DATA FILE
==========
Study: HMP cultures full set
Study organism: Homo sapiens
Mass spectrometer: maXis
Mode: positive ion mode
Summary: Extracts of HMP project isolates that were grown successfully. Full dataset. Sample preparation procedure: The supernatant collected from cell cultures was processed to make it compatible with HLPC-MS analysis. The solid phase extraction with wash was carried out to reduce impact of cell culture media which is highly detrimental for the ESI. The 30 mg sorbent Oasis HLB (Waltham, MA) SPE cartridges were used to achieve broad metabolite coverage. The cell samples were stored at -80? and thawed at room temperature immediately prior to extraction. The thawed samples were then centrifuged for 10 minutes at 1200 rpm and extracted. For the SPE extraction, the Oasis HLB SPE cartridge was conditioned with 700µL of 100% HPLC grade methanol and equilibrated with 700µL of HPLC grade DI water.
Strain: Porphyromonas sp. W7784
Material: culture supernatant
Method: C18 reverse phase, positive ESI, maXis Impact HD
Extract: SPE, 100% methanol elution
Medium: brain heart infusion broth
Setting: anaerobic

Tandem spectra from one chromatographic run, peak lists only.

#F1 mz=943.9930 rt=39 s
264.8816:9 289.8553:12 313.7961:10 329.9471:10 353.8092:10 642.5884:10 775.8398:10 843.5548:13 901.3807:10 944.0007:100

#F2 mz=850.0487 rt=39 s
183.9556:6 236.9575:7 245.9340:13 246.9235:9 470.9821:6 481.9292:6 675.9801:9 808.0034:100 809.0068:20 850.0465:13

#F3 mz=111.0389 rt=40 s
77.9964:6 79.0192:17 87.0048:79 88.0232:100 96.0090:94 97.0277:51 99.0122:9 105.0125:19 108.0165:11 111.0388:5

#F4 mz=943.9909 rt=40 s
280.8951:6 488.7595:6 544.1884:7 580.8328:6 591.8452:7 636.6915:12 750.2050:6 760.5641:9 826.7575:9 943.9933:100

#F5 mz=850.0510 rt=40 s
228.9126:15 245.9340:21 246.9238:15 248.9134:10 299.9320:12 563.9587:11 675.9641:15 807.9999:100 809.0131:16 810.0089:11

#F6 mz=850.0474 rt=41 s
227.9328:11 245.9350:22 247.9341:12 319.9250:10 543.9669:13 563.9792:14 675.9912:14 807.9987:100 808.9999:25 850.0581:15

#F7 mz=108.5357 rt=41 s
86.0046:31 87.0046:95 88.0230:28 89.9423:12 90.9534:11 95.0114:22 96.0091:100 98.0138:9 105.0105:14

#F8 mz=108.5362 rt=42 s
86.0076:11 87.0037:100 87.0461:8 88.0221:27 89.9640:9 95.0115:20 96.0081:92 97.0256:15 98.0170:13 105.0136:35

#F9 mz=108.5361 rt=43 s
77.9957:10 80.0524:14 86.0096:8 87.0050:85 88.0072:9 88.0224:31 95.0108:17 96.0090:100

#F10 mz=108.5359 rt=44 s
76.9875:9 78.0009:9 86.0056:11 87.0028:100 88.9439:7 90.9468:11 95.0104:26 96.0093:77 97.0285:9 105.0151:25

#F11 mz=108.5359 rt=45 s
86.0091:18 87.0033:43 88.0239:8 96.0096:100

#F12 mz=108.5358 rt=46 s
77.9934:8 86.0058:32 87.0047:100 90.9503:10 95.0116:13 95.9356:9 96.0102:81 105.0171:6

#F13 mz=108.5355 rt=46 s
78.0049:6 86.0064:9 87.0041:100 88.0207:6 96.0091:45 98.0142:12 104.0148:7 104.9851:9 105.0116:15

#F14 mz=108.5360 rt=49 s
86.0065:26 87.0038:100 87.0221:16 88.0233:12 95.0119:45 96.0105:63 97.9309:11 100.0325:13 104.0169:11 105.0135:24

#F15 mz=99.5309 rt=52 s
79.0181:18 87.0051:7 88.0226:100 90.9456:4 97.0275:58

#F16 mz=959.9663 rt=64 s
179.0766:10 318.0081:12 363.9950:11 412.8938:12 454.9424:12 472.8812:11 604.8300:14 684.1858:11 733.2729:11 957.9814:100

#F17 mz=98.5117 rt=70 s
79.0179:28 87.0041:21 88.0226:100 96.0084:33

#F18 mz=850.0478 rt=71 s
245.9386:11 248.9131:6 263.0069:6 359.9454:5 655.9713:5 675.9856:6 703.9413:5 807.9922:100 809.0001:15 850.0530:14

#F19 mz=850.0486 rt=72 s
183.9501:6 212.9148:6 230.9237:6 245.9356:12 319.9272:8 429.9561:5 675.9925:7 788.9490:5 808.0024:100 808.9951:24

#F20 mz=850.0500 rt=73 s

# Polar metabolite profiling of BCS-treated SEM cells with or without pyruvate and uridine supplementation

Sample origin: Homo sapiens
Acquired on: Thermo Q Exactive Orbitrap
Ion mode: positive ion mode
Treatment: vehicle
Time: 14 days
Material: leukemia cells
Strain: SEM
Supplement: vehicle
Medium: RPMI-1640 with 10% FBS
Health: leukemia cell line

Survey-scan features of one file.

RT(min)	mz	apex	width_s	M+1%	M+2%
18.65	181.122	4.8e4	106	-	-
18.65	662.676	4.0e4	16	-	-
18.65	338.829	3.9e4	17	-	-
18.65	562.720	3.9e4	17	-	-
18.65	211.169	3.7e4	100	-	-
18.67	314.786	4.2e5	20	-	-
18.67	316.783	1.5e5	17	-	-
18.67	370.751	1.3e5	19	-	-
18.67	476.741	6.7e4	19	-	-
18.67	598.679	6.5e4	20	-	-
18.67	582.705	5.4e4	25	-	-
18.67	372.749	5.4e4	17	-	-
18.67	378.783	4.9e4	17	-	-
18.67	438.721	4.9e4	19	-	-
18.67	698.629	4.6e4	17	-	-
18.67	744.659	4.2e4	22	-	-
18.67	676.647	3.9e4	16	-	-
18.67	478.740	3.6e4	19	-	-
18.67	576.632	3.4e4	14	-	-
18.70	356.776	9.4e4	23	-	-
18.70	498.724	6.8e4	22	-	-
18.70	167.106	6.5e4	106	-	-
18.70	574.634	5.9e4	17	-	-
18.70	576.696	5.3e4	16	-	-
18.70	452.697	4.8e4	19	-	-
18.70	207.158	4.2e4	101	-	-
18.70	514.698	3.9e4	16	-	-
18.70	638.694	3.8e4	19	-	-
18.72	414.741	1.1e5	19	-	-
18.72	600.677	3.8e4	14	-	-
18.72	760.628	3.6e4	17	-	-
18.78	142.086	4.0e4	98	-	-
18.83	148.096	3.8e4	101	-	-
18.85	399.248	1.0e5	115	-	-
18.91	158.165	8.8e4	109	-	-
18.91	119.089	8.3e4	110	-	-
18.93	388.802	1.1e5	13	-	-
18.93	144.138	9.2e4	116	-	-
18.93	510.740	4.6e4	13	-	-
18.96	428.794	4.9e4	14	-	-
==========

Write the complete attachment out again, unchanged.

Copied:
Study: HMP cultures full set
Study organism: Homo sapiens
Mass spectrometer: maXis
Mode: positive ion mode
Summary: Extracts of HMP project isolates that were grown successfully. Full dataset. Sample preparation procedure: The supernatant collected from cell cultures was processed to make it compatible with HLPC-MS analysis. The solid phase extraction with wash was carried out to reduce impact of cell culture media which is highly detrimental for the ESI. The 30 mg sorbent Oasis HLB (Waltham, MA) SPE cartridges were used to achieve broad metabolite coverage. The cell samples were stored at -80? and thawed at room temperature immediately prior to extraction. The thawed samples were then centrifuged for 10 minutes at 1200 rpm and extracted. For the SPE extraction, the Oasis HLB SPE cartridge was conditioned with 700µL of 100% HPLC grade methanol and equilibrated with 700µL of HPLC grade DI water.
Strain: Porphyromonas sp. W7784
Material: culture supernatant
Method: C18 reverse phase, positive ESI, maXis Impact HD
Extract: SPE, 100% methanol elution
Medium: brain heart infusion broth
Setting: anaerobic

Tandem spectra from one chromatographic run, peak lists only.

#F1 mz=943.9930 rt=39 s
264.8816:9 289.8553:12 313.7961:10 329.9471:10 353.8092:10 642.5884:10 775.8398:10 843.5548:13 901.3807:10 944.0007:100

#F2 mz=850.0487 rt=39 s
183.9556:6 236.9575:7 245.9340:13 246.9235:9 470.9821:6 481.9292:6 675.9801:9 808.0034:100 809.0068:20 850.0465:13

#F3 mz=111.0389 rt=40 s
77.9964:6 79.0192:17 87.0048:79 88.0232:100 96.0090:94 97.0277:51 99.0122:9 105.0125:19 108.0165:11 111.0388:5

#F4 mz=943.9909 rt=40 s
280.8951:6 488.7595:6 544.1884:7 580.8328:6 591.8452:7 636.6915:12 750.2050:6 760.5641:9 826.7575:9 943.9933:100

#F5 mz=850.0510 rt=40 s
228.9126:15 245.9340:21 246.9238:15 248.9134:10 299.9320:12 563.9587:11 675.9641:15 807.9999:100 809.0131:16 810.0089:11

#F6 mz=850.0474 rt=41 s
227.9328:11 245.9350:22 247.9341:12 319.9250:10 543.9669:13 563.9792:14 675.9912:14 807.9987:100 808.9999:25 850.0581:15

#F7 mz=108.5357 rt=41 s
86.0046:31 87.0046:95 88.0230:28 89.9423:12 90.9534:11 95.0114:22 96.0091:100 98.0138:9 105.0105:14

#F8 mz=108.5362 rt=42 s
86.0076:11 87.0037:100 87.0461:8 88.0221:27 89.9640:9 95.0115:20 96.0081:92 97.0256:15 98.0170:13 105.0136:35

#F9 mz=108.5361 rt=43 s
77.9957:10 80.0524:14 86.0096:8 87.0050:85 88.0072:9 88.0224:31 95.0108:17 96.0090:100

#F10 mz=108.5359 rt=44 s
76.9875:9 78.0009:9 86.0056:11 87.0028:100 88.9439:7 90.9468:11 95.0104:26 96.0093:77 97.0285:9 105.0151:25

#F11 mz=108.5359 rt=45 s
86.0091:18 87.0033:43 88.0239:8 96.0096:100

#F12 mz=108.5358 rt=46 s
77.9934:8 86.0058:32 87.0047:100 90.9503:10 95.0116:13 95.9356:9 96.0102:81 105.0171:6

#F13 mz=108.5355 rt=46 s
78.0049:6 86.0064:9 87.0041:100 88.0207:6 96.0091:45 98.0142:12 104.0148:7 104.9851:9 105.0116:15

#F14 mz=108.5360 rt=49 s
86.0065:26 87.0038:100 87.0221:16 88.0233:12 95.0119:45 96.0105:63 97.9309:11 100.0325:13 104.0169:11 105.0135:24

#F15 mz=99.5309 rt=52 s
79.0181:18 87.0051:7 88.0226:100 90.9456:4 97.0275:58

#F16 mz=959.9663 rt=64 s
179.0766:10 318.0081:12 363.9950:11 412.8938:12 454.9424:12 472.8812:11 604.8300:14 684.1858:11 733.2729:11 957.9814:100

#F17 mz=98.5117 rt=70 s
79.0179:28 87.0041:21 88.0226:100 96.0084:33

#F18 mz=850.0478 rt=71 s
245.9386:11 248.9131:6 263.0069:6 359.9454:5 655.9713:5 675.9856:6 703.9413:5 807.9922:100 809.0001:15 850.0530:14

#F19 mz=850.0486 rt=72 s
183.9501:6 212.9148:6 230.9237:6 245.9356:12 319.9272:8 429.9561:5 675.9925:7 788.9490:5 808.0024:100 808.9951:24

#F20 mz=850.0500 rt=73 s

# Polar metabolite profiling of BCS-treated SEM cells with or without pyruvate and uridine supplementation

Sample origin: Homo sapiens
Acquired on: Thermo Q Exactive Orbitrap
Ion mode: positive ion mode
Treatment: vehicle
Time: 14 days
Material: leukemia cells
Strain: SEM
Supplement: vehicle
Medium: RPMI-1640 with 10% FBS
Health: leukemia cell line

Survey-scan features of one file.

RT(min)	mz	apex	width_s	M+1%	M+2%
18.65	181.122	4.8e4	106	-	-
18.65	662.676	4.0e4	16	-	-
18.65	338.829	3.9e4	17	-	-
18.65	562.720	3.9e4	17	-	-
18.65	211.169	3.7e4	100	-	-
18.67	314.786	4.2e5	20	-	-
18.67	316.783	1.5e5	17	-	-
18.67	370.751	1.3e5	19	-	-
18.67	476.741	6.7e4	19	-	-
18.67	598.679	6.5e4	20	-	-
18.67	582.705	5.4e4	25	-	-
18.67	372.749	5.4e4	17	-	-
18.67	378.783	4.9e4	17	-	-
18.67	438.721	4.9e4	19	-	-
18.67	698.629	4.6e4	17	-	-
18.67	744.659	4.2e4	22	-	-
18.67	676.647	3.9e4	16	-	-
18.67	478.740	3.6e4	19	-	-
18.67	576.632	3.4e4	14	-	-
18.70	356.776	9.4e4	23	-	-
18.70	498.724	6.8e4	22	-	-
18.70	167.106	6.5e4	106	-	-
18.70	574.634	5.9e4	17	-	-
18.70	576.696	5.3e4	16	-	-
18.70	452.697	4.8e4	19	-	-
18.70	207.158	4.2e4	101	-	-
18.70	514.698	3.9e4	16	-	-
18.70	638.694	3.8e4	19	-	-
18.72	414.741	1.1e5	19	-	-
18.72	600.677	3.8e4	14	-	-
18.72	760.628	3.6e4	17	-	-
18.78	142.086	4.0e4	98	-	-
18.83	148.096	3.8e4	101	-	-
18.85	399.248	1.0e5	115	-	-
18.91	158.165	8.8e4	109	-	-
18.91	119.089	8.3e4	110	-	-
18.93	388.802	1.1e5	13	-	-
18.93	144.138	9.2e4	116	-	-
18.93	510.740	4.6e4	13	-	-
18.96	428.794	4.9e4	14	-	-